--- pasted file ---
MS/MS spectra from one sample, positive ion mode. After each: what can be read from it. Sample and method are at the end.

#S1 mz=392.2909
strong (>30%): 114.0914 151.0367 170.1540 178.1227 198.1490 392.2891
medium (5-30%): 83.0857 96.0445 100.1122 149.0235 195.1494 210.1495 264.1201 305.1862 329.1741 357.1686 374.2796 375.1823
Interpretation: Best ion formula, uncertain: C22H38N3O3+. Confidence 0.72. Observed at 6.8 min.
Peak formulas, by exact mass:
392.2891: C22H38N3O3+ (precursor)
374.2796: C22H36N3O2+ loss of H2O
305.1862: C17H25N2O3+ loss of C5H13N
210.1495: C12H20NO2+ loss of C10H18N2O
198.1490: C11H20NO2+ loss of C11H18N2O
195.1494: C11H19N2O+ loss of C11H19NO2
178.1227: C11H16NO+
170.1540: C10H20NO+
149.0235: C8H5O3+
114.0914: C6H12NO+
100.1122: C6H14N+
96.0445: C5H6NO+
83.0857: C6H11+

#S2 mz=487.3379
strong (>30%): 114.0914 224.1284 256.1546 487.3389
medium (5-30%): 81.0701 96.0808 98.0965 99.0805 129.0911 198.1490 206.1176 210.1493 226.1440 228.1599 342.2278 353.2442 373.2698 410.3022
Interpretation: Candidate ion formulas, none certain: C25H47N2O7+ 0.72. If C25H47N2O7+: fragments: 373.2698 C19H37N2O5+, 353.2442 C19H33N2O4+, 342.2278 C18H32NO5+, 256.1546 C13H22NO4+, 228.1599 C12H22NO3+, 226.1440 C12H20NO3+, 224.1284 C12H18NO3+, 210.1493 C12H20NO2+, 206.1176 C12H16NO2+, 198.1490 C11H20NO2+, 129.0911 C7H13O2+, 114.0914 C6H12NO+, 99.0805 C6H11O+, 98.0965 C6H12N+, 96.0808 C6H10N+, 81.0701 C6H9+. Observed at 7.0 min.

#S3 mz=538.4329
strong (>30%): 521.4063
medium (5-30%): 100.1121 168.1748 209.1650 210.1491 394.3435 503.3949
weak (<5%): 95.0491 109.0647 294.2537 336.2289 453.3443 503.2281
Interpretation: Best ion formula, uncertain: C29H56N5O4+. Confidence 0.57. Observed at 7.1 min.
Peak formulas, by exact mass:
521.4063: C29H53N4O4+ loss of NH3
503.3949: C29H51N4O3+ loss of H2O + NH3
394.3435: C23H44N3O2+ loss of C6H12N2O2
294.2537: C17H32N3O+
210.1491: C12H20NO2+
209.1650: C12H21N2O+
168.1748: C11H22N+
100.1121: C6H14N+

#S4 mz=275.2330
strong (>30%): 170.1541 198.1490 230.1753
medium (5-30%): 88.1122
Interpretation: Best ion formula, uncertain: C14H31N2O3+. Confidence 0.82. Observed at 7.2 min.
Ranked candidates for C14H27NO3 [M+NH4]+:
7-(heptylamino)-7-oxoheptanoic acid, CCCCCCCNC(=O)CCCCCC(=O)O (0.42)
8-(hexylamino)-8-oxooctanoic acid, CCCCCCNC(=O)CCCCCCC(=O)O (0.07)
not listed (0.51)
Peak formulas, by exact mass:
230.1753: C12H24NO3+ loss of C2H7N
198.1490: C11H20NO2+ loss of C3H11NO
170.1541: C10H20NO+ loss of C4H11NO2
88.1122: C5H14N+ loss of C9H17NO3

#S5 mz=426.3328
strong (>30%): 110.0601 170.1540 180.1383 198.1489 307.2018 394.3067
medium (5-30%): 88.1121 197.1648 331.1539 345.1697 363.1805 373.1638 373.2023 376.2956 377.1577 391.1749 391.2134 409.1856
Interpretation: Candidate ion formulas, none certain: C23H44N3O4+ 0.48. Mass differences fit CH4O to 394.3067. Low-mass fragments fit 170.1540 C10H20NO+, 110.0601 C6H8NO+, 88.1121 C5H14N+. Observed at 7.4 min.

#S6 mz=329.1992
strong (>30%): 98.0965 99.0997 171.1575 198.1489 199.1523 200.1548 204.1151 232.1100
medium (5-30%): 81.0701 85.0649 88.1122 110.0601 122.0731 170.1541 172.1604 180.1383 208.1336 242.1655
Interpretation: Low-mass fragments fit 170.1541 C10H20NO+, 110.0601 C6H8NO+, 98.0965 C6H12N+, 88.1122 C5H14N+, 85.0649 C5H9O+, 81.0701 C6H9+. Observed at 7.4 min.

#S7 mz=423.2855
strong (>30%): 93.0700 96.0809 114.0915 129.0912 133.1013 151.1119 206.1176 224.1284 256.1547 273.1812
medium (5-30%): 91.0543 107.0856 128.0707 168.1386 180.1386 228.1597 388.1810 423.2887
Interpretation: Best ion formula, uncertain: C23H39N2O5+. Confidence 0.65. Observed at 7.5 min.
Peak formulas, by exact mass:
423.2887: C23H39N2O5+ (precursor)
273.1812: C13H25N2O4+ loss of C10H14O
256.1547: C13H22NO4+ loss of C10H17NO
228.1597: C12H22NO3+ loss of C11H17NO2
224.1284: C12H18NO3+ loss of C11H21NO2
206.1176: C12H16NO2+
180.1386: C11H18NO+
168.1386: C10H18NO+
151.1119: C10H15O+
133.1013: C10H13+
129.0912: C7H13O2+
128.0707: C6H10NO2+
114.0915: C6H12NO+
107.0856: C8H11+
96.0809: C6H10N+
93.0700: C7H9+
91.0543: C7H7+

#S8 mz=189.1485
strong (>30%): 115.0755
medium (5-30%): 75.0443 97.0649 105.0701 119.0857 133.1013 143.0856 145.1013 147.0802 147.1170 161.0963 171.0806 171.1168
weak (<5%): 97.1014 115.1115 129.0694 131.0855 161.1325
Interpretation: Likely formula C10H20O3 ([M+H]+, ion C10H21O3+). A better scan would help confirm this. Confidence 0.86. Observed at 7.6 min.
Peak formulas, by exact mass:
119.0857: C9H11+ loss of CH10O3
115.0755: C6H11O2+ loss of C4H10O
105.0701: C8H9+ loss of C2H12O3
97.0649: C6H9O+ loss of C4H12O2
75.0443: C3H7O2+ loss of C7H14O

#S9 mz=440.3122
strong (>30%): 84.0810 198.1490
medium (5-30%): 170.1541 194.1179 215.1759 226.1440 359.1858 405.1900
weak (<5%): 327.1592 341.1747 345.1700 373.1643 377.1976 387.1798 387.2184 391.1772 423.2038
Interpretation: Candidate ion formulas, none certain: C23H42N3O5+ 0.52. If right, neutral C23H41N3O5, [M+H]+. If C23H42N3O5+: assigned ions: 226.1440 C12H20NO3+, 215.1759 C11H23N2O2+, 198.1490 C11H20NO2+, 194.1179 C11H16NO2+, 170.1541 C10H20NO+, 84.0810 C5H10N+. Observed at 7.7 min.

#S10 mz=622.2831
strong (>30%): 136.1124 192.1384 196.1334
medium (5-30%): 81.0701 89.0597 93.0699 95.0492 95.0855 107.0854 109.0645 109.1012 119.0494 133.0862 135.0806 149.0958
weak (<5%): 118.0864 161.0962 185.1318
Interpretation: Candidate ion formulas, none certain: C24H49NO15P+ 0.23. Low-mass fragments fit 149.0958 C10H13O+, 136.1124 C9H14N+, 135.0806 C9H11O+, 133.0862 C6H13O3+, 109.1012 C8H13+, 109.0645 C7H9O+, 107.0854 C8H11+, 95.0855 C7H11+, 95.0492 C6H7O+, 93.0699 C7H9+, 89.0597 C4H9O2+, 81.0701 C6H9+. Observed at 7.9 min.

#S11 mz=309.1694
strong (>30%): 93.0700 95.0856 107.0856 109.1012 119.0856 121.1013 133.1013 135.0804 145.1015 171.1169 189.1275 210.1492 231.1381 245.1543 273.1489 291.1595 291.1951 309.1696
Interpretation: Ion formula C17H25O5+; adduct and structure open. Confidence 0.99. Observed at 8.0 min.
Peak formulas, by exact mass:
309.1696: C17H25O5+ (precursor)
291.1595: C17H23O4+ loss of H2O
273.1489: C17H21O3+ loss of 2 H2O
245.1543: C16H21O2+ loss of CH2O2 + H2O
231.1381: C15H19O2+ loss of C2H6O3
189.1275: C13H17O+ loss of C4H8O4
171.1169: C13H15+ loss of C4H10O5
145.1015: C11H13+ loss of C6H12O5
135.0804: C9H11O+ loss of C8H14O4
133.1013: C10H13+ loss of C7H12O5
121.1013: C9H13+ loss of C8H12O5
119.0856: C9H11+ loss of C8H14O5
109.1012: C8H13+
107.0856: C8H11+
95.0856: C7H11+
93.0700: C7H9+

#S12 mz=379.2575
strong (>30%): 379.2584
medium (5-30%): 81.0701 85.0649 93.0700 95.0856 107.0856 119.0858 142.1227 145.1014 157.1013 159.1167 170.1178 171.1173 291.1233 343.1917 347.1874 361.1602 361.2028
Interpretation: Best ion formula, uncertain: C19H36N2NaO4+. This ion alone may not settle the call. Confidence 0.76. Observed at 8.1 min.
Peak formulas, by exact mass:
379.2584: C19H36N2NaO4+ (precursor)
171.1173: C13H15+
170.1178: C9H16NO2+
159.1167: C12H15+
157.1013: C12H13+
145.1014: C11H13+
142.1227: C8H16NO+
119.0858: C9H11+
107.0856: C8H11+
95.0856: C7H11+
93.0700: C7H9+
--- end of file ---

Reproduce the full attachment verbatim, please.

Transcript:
MS/MS spectra from one sample, positive ion mode. After each: what can be read from it. Sample and method are at the end.

#S1 mz=392.2909
strong (>30%): 114.0914 151.0367 170.1540 178.1227 198.1490 392.2891
medium (5-30%): 83.0857 96.0445 100.1122 149.0235 195.1494 210.1495 264.1201 305.1862 329.1741 357.1686 374.2796 375.1823
Interpretation: Best ion formula, uncertain: C22H38N3O3+. Confidence 0.72. Observed at 6.8 min.
Peak formulas, by exact mass:
392.2891: C22H38N3O3+ (precursor)
374.2796: C22H36N3O2+ loss of H2O
305.1862: C17H25N2O3+ loss of C5H13N
210.1495: C12H20NO2+ loss of C10H18N2O
198.1490: C11H20NO2+ loss of C11H18N2O
195.1494: C11H19N2O+ loss of C11H19NO2
178.1227: C11H16NO+
170.1540: C10H20NO+
149.0235: C8H5O3+
114.0914: C6H12NO+
100.1122: C6H14N+
96.0445: C5H6NO+
83.0857: C6H11+

#S2 mz=487.3379
strong (>30%): 114.0914 224.1284 256.1546 487.3389
medium (5-30%): 81.0701 96.0808 98.0965 99.0805 129.0911 198.1490 206.1176 210.1493 226.1440 228.1599 342.2278 353.2442 373.2698 410.3022
Interpretation: Candidate ion formulas, none certain: C25H47N2O7+ 0.72. If C25H47N2O7+: fragments: 373.2698 C19H37N2O5+, 353.2442 C19H33N2O4+, 342.2278 C18H32NO5+, 256.1546 C13H22NO4+, 228.1599 C12H22NO3+, 226.1440 C12H20NO3+, 224.1284 C12H18NO3+, 210.1493 C12H20NO2+, 206.1176 C12H16NO2+, 198.1490 C11H20NO2+, 129.0911 C7H13O2+, 114.0914 C6H12NO+, 99.0805 C6H11O+, 98.0965 C6H12N+, 96.0808 C6H10N+, 81.0701 C6H9+. Observed at 7.0 min.

#S3 mz=538.4329
strong (>30%): 521.4063
medium (5-30%): 100.1121 168.1748 209.1650 210.1491 394.3435 503.3949
weak (<5%): 95.0491 109.0647 294.2537 336.2289 453.3443 503.2281
Interpretation: Best ion formula, uncertain: C29H56N5O4+. Confidence 0.57. Observed at 7.1 min.
Peak formulas, by exact mass:
521.4063: C29H53N4O4+ loss of NH3
503.3949: C29H51N4O3+ loss of H2O + NH3
394.3435: C23H44N3O2+ loss of C6H12N2O2
294.2537: C17H32N3O+
210.1491: C12H20NO2+
209.1650: C12H21N2O+
168.1748: C11H22N+
100.1121: C6H14N+

#S4 mz=275.2330
strong (>30%): 170.1541 198.1490 230.1753
medium (5-30%): 88.1122
Interpretation: Best ion formula, uncertain: C14H31N2O3+. Confidence 0.82. Observed at 7.2 min.
Ranked candidates for C14H27NO3 [M+NH4]+:
7-(heptylamino)-7-oxoheptanoic acid, CCCCCCCNC(=O)CCCCCC(=O)O (0.42)
8-(hexylamino)-8-oxooctanoic acid, CCCCCCNC(=O)CCCCCCC(=O)O (0.07)
not listed (0.51)
Peak formulas, by exact mass:
230.1753: C12H24NO3+ loss of C2H7N
198.1490: C11H20NO2+ loss of C3H11NO
170.1541: C10H20NO+ loss of C4H11NO2
88.1122: C5H14N+ loss of C9H17NO3

#S5 mz=426.3328
strong (>30%): 110.0601 170.1540 180.1383 198.1489 307.2018 394.3067
medium (5-30%): 88.1121 197.1648 331.1539 345.1697 363.1805 373.1638 373.2023 376.2956 377.1577 391.1749 391.2134 409.1856
Interpretation: Candidate ion formulas, none certain: C23H44N3O4+ 0.48. Mass differences fit CH4O to 394.3067. Low-mass fragments fit 170.1540 C10H20NO+, 110.0601 C6H8NO+, 88.1121 C5H14N+. Observed at 7.4 min.

#S6 mz=329.1992
strong (>30%): 98.0965 99.0997 171.1575 198.1489 199.1523 200.1548 204.1151 232.1100
medium (5-30%): 81.0701 85.0649 88.1122 110.0601 122.0731 170.1541 172.1604 180.1383 208.1336 242.1655
Interpretation: Low-mass fragments fit 170.1541 C10H20NO+, 110.0601 C6H8NO+, 98.0965 C6H12N+, 88.1122 C5H14N+, 85.0649 C5H9O+, 81.0701 C6H9+. Observed at 7.4 min.

#S7 mz=423.2855
strong (>30%): 93.0700 96.0809 114.0915 129.0912 133.1013 151.1119 206.1176 224.1284 256.1547 273.1812
medium (5-30%): 91.0543 107.0856 128.0707 168.1386 180.1386 228.1597 388.1810 423.2887
Interpretation: Best ion formula, uncertain: C23H39N2O5+. Confidence 0.65. Observed at 7.5 min.
Peak formulas, by exact mass:
423.2887: C23H39N2O5+ (precursor)
273.1812: C13H25N2O4+ loss of C10H14O
256.1547: C13H22NO4+ loss of C10H17NO
228.1597: C12H22NO3+ loss of C11H17NO2
224.1284: C12H18NO3+ loss of C11H21NO2
206.1176: C12H16NO2+
180.1386: C11H18NO+
168.1386: C10H18NO+
151.1119: C10H15O+
133.1013: C10H13+
129.0912: C7H13O2+
128.0707: C6H10NO2+
114.0915: C6H12NO+
107.0856: C8H11+
96.0809: C6H10N+
93.0700: C7H9+
91.0543: C7H7+

#S8 mz=189.1485
strong (>30%): 115.0755
medium (5-30%): 75.0443 97.0649 105.0701 119.0857 133.1013 143.0856 145.1013 147.0802 147.1170 161.0963 171.0806 171.1168
weak (<5%): 97.1014 115.1115 129.0694 131.0855 161.1325
Interpretation: Likely formula C10H20O3 ([M+H]+, ion C10H21O3+). A better scan would help confirm this. Confidence 0.86. Observed at 7.6 min.
Peak formulas, by exact mass:
119.0857: C9H11+ loss of CH10O3
115.0755: C6H11O2+ loss of C4H10O
105.0701: C8H9+ loss of C2H12O3
97.0649: C6H9O+ loss of C4H12O2
75.0443: C3H7O2+ loss of C7H14O

#S9 mz=440.3122
strong (>30%): 84.0810 198.1490
medium (5-30%): 170.1541 194.1179 215.1759 226.1440 359.1858 405.1900
weak (<5%): 327.1592 341.1747 345.1700 373.1643 377.1976 387.1798 387.2184 391.1772 423.2038
Interpretation: Candidate ion formulas, none certain: C23H42N3O5+ 0.52. If right, neutral C23H41N3O5, [M+H]+. If C23H42N3O5+: assigned ions: 226.1440 C12H20NO3+, 215.1759 C11H23N2O2+, 198.1490 C11H20NO2+, 194.1179 C11H16NO2+, 170.1541 C10H20NO+, 84.0810 C5H10N+. Observed at 7.7 min.

#S10 mz=622.2831
strong (>30%): 136.1124 192.1384 196.1334
medium (5-30%): 81.0701 89.0597 93.0699 95.0492 95.0855 107.0854 109.0645 109.1012 119.0494 133.0862 135.0806 149.0958
weak (<5%): 118.0864 161.0962 185.1318
Interpretation: Candidate ion formulas, none certain: C24H49NO15P+ 0.23. Low-mass fragments fit 149.0958 C10H13O+, 136.1124 C9H14N+, 135.0806 C9H11O+, 133.0862 C6H13O3+, 109.1012 C8H13+, 109.0645 C7H9O+, 107.0854 C8H11+, 95.0855 C7H11+, 95.0492 C6H7O+, 93.0699 C7H9+, 89.0597 C4H9O2+, 81.0701 C6H9+. Observed at 7.9 min.

#S11 mz=309.1694
strong (>30%): 93.0700 95.0856 107.0856 109.1012 119.0856 121.1013 133.1013 135.0804 145.1015 171.1169 189.1275 210.1492 231.1381 245.1543 273.1489 291.1595 291.1951 309.1696
Interpretation: Ion formula C17H25O5+; adduct and structure open. Confidence 0.99. Observed at 8.0 min.
Peak formulas, by exact mass:
309.1696: C17H25O5+ (precursor)
291.1595: C17H23O4+ loss of H2O
273.1489: C17H21O3+ loss of 2 H2O
245.1543: C16H21O2+ loss of CH2O2 + H2O
231.1381: C15H19O2+ loss of C2H6O3
189.1275: C13H17O+ loss of C4H8O4
171.1169: C13H15+ loss of C4H10O5
145.1015: C11H13+ loss of C6H12O5
135.0804: C9H11O+ loss of C8H14O4
133.1013: C10H13+ loss of C7H12O5
121.1013: C9H13+ loss of C8H12O5
119.0856: C9H11+ loss of C8H14O5
109.1012: C8H13+
107.0856: C8H11+
95.0856: C7H11+
93.0700: C7H9+

#S12 mz=379.2575
strong (>30%): 379.2584
medium (5-30%): 81.0701 85.0649 93.0700 95.0856 107.0856 119.0858 142.1227 145.1014 157.1013 159.1167 170.1178 171.1173 291.1233 343.1917 347.1874 361.1602 361.2028
Interpretation: Best ion formula, uncertain: C19H36N2NaO4+. This ion alone may not settle the call. Confidence 0.76. Observed at 8.1 min.
Peak formulas, by exact mass:
379.2584: C19H36N2NaO4+ (precursor)
171.1173: C13H15+
170.1178: C9H16NO2+
159.1167: C12H15+
157.1013: C12H13+
145.1014: C11H13+
142.1227: C8H16NO+
119.0858: C9H11+
107.0856: C8H11+
95.0856: C7H11+
93.0700: C7H9+